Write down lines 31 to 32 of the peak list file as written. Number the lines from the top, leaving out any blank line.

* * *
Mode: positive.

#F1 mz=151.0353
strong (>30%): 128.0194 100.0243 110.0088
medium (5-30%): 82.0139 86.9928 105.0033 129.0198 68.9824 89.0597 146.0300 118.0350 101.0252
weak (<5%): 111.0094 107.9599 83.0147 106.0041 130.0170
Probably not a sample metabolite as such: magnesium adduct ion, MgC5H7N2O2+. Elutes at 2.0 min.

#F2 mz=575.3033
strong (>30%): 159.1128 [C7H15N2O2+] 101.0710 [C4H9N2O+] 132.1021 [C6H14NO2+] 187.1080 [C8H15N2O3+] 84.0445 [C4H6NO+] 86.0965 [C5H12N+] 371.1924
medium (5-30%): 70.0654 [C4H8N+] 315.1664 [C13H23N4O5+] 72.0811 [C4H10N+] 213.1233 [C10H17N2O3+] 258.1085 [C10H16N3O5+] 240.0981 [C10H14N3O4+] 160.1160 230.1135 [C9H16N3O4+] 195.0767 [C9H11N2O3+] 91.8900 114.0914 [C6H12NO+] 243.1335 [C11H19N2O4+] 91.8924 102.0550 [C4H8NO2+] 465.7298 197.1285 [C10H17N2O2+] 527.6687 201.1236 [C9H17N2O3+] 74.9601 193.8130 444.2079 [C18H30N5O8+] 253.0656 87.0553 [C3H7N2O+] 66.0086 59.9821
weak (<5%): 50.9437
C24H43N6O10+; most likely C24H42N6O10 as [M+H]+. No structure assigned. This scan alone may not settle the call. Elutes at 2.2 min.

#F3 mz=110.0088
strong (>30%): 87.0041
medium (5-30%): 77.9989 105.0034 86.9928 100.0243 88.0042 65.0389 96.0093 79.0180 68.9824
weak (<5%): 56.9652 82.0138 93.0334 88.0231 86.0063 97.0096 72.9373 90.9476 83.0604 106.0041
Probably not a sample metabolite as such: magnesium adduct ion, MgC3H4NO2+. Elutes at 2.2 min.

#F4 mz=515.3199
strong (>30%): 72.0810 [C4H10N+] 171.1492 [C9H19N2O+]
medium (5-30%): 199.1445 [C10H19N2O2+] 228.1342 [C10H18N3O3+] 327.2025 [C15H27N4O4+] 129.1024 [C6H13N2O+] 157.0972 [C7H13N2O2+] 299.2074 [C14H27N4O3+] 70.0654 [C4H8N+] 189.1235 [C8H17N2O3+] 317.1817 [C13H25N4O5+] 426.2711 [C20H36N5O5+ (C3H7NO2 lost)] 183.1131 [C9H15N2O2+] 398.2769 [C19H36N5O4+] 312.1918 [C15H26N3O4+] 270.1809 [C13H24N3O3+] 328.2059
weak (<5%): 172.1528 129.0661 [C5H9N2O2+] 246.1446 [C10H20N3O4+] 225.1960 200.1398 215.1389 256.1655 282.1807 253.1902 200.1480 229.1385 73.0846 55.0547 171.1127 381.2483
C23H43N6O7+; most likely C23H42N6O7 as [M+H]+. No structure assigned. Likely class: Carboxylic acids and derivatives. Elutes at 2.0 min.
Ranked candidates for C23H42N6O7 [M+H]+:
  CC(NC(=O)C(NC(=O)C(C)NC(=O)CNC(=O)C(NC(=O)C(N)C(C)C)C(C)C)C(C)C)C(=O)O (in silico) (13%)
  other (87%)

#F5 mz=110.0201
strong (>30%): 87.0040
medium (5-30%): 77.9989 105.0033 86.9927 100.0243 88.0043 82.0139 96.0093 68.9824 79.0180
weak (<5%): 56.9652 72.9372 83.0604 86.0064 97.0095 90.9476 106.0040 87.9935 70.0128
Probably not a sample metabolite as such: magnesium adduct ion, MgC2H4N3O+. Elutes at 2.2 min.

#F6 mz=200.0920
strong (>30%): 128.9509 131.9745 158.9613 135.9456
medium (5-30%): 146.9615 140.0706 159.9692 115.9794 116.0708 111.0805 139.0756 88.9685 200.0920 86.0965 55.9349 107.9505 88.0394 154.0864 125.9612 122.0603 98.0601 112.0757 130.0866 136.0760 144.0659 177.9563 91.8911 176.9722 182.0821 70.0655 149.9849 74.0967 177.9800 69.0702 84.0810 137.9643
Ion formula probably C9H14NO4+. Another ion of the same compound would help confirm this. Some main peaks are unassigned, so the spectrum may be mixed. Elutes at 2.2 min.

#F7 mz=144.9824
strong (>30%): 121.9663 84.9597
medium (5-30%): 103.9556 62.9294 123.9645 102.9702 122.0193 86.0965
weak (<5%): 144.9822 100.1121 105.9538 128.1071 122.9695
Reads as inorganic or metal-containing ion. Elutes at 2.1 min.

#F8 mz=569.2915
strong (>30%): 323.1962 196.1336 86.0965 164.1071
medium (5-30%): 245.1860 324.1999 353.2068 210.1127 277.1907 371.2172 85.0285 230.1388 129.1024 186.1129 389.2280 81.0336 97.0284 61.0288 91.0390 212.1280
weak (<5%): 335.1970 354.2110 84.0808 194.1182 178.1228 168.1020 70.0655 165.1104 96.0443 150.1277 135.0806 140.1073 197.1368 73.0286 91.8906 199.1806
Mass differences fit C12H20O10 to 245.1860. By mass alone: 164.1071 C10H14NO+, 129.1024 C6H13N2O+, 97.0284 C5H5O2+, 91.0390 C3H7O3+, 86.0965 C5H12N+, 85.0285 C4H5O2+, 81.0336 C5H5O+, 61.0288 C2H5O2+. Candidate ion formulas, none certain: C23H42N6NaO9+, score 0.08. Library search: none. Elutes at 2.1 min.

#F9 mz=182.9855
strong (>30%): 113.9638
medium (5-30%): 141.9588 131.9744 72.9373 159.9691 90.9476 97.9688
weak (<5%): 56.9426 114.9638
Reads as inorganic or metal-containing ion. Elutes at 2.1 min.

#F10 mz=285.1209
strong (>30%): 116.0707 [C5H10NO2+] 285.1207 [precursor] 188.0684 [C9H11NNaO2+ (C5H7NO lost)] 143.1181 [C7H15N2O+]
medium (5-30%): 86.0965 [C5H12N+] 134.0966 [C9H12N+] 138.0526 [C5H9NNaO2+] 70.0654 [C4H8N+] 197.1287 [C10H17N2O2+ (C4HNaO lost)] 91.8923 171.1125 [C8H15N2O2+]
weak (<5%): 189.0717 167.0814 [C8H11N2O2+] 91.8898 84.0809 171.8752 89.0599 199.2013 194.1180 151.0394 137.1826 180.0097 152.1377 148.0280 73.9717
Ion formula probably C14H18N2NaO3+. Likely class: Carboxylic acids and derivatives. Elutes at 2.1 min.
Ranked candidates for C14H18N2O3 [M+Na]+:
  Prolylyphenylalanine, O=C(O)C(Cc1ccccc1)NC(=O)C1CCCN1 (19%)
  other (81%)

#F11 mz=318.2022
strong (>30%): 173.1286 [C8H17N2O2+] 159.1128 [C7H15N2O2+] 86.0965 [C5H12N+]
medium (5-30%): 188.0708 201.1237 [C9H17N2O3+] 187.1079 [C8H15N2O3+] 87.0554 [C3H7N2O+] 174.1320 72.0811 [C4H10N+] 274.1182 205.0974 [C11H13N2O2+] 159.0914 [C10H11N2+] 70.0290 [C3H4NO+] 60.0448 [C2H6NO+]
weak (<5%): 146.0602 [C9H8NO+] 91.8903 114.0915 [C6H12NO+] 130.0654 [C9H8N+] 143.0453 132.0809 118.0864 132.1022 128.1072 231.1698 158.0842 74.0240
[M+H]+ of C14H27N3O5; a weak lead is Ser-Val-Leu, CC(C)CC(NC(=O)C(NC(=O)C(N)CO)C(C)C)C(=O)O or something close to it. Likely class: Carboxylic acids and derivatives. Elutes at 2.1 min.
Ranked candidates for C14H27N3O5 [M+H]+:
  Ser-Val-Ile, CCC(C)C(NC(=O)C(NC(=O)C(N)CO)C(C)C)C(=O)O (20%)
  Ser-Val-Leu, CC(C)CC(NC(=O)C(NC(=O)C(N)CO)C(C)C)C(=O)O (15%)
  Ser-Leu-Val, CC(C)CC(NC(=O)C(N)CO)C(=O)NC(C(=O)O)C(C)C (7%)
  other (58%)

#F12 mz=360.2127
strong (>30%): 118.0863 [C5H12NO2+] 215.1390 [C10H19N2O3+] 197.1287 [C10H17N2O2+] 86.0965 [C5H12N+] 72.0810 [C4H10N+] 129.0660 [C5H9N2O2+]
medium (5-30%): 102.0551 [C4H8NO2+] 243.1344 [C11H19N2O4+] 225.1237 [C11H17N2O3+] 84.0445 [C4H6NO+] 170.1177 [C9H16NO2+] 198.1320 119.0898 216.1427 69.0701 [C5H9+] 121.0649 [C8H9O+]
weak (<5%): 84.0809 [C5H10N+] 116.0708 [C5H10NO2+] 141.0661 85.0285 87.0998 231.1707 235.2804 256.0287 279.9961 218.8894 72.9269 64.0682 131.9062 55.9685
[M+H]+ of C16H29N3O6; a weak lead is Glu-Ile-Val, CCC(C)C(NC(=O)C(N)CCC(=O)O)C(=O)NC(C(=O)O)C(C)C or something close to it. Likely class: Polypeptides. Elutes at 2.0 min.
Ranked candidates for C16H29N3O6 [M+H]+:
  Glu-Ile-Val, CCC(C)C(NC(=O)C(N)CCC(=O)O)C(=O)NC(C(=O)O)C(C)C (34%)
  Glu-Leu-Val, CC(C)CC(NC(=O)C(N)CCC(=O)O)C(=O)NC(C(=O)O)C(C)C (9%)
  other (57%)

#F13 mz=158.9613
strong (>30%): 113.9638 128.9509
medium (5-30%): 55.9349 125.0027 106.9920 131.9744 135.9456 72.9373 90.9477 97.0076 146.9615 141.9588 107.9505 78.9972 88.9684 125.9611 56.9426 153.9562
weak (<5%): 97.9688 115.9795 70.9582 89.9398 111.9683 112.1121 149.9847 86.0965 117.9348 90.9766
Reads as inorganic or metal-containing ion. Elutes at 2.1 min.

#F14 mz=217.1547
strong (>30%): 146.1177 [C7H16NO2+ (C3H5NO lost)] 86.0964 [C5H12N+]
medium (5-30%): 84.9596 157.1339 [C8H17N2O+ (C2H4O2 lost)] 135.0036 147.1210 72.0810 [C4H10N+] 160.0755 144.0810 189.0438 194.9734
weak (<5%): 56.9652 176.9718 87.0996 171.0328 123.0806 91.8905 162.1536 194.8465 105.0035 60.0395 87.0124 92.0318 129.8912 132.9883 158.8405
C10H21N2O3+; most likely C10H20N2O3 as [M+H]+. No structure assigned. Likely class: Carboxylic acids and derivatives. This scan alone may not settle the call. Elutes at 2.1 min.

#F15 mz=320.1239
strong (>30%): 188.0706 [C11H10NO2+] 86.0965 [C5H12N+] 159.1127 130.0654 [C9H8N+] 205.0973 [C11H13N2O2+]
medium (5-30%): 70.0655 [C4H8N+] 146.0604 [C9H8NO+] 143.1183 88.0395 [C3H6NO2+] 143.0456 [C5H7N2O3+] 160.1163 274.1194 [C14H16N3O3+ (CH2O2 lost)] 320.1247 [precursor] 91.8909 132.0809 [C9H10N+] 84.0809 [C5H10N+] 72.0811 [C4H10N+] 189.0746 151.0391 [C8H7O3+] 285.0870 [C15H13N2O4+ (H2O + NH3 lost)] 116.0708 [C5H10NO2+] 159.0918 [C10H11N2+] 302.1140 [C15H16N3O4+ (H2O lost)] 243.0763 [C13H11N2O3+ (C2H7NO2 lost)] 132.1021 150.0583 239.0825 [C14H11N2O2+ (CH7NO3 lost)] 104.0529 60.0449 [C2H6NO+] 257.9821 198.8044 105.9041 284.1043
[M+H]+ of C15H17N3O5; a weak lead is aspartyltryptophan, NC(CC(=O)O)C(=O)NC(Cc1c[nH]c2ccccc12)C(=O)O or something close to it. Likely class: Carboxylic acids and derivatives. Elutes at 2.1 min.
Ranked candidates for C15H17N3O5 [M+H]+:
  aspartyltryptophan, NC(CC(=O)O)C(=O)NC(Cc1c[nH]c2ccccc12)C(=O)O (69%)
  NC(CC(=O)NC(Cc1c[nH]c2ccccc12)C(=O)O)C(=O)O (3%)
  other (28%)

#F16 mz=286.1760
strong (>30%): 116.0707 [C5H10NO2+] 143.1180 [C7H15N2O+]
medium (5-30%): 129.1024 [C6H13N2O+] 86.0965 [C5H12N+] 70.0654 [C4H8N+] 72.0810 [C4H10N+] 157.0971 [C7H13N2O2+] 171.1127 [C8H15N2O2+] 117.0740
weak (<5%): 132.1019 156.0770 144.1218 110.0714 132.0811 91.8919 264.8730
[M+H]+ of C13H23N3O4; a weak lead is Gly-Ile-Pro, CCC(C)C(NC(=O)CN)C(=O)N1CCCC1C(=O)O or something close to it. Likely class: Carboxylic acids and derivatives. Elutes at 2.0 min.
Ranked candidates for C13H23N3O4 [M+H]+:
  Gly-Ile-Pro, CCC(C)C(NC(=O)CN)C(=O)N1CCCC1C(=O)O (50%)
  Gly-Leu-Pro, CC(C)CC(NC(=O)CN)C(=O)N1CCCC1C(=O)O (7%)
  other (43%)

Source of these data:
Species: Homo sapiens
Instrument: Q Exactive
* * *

strong (>30%): 128.9509 131.9745 158.9613 135.9456
medium (5-30%): 146.9615 140.0706 159.9692 115.9794 116.0708 111.0805 139.0756 88.9685 200.0920 86.0965 55.9349 107.9505 88.0394 154.0864 125.9612 122.0603 98.0601 112.0757 130.0866 136.0760 144.0659 177.9563 91.8911 176.9722 182.0821 70.0655 149.9849 74.0967 177.9800 69.0702 84.0810 137.9643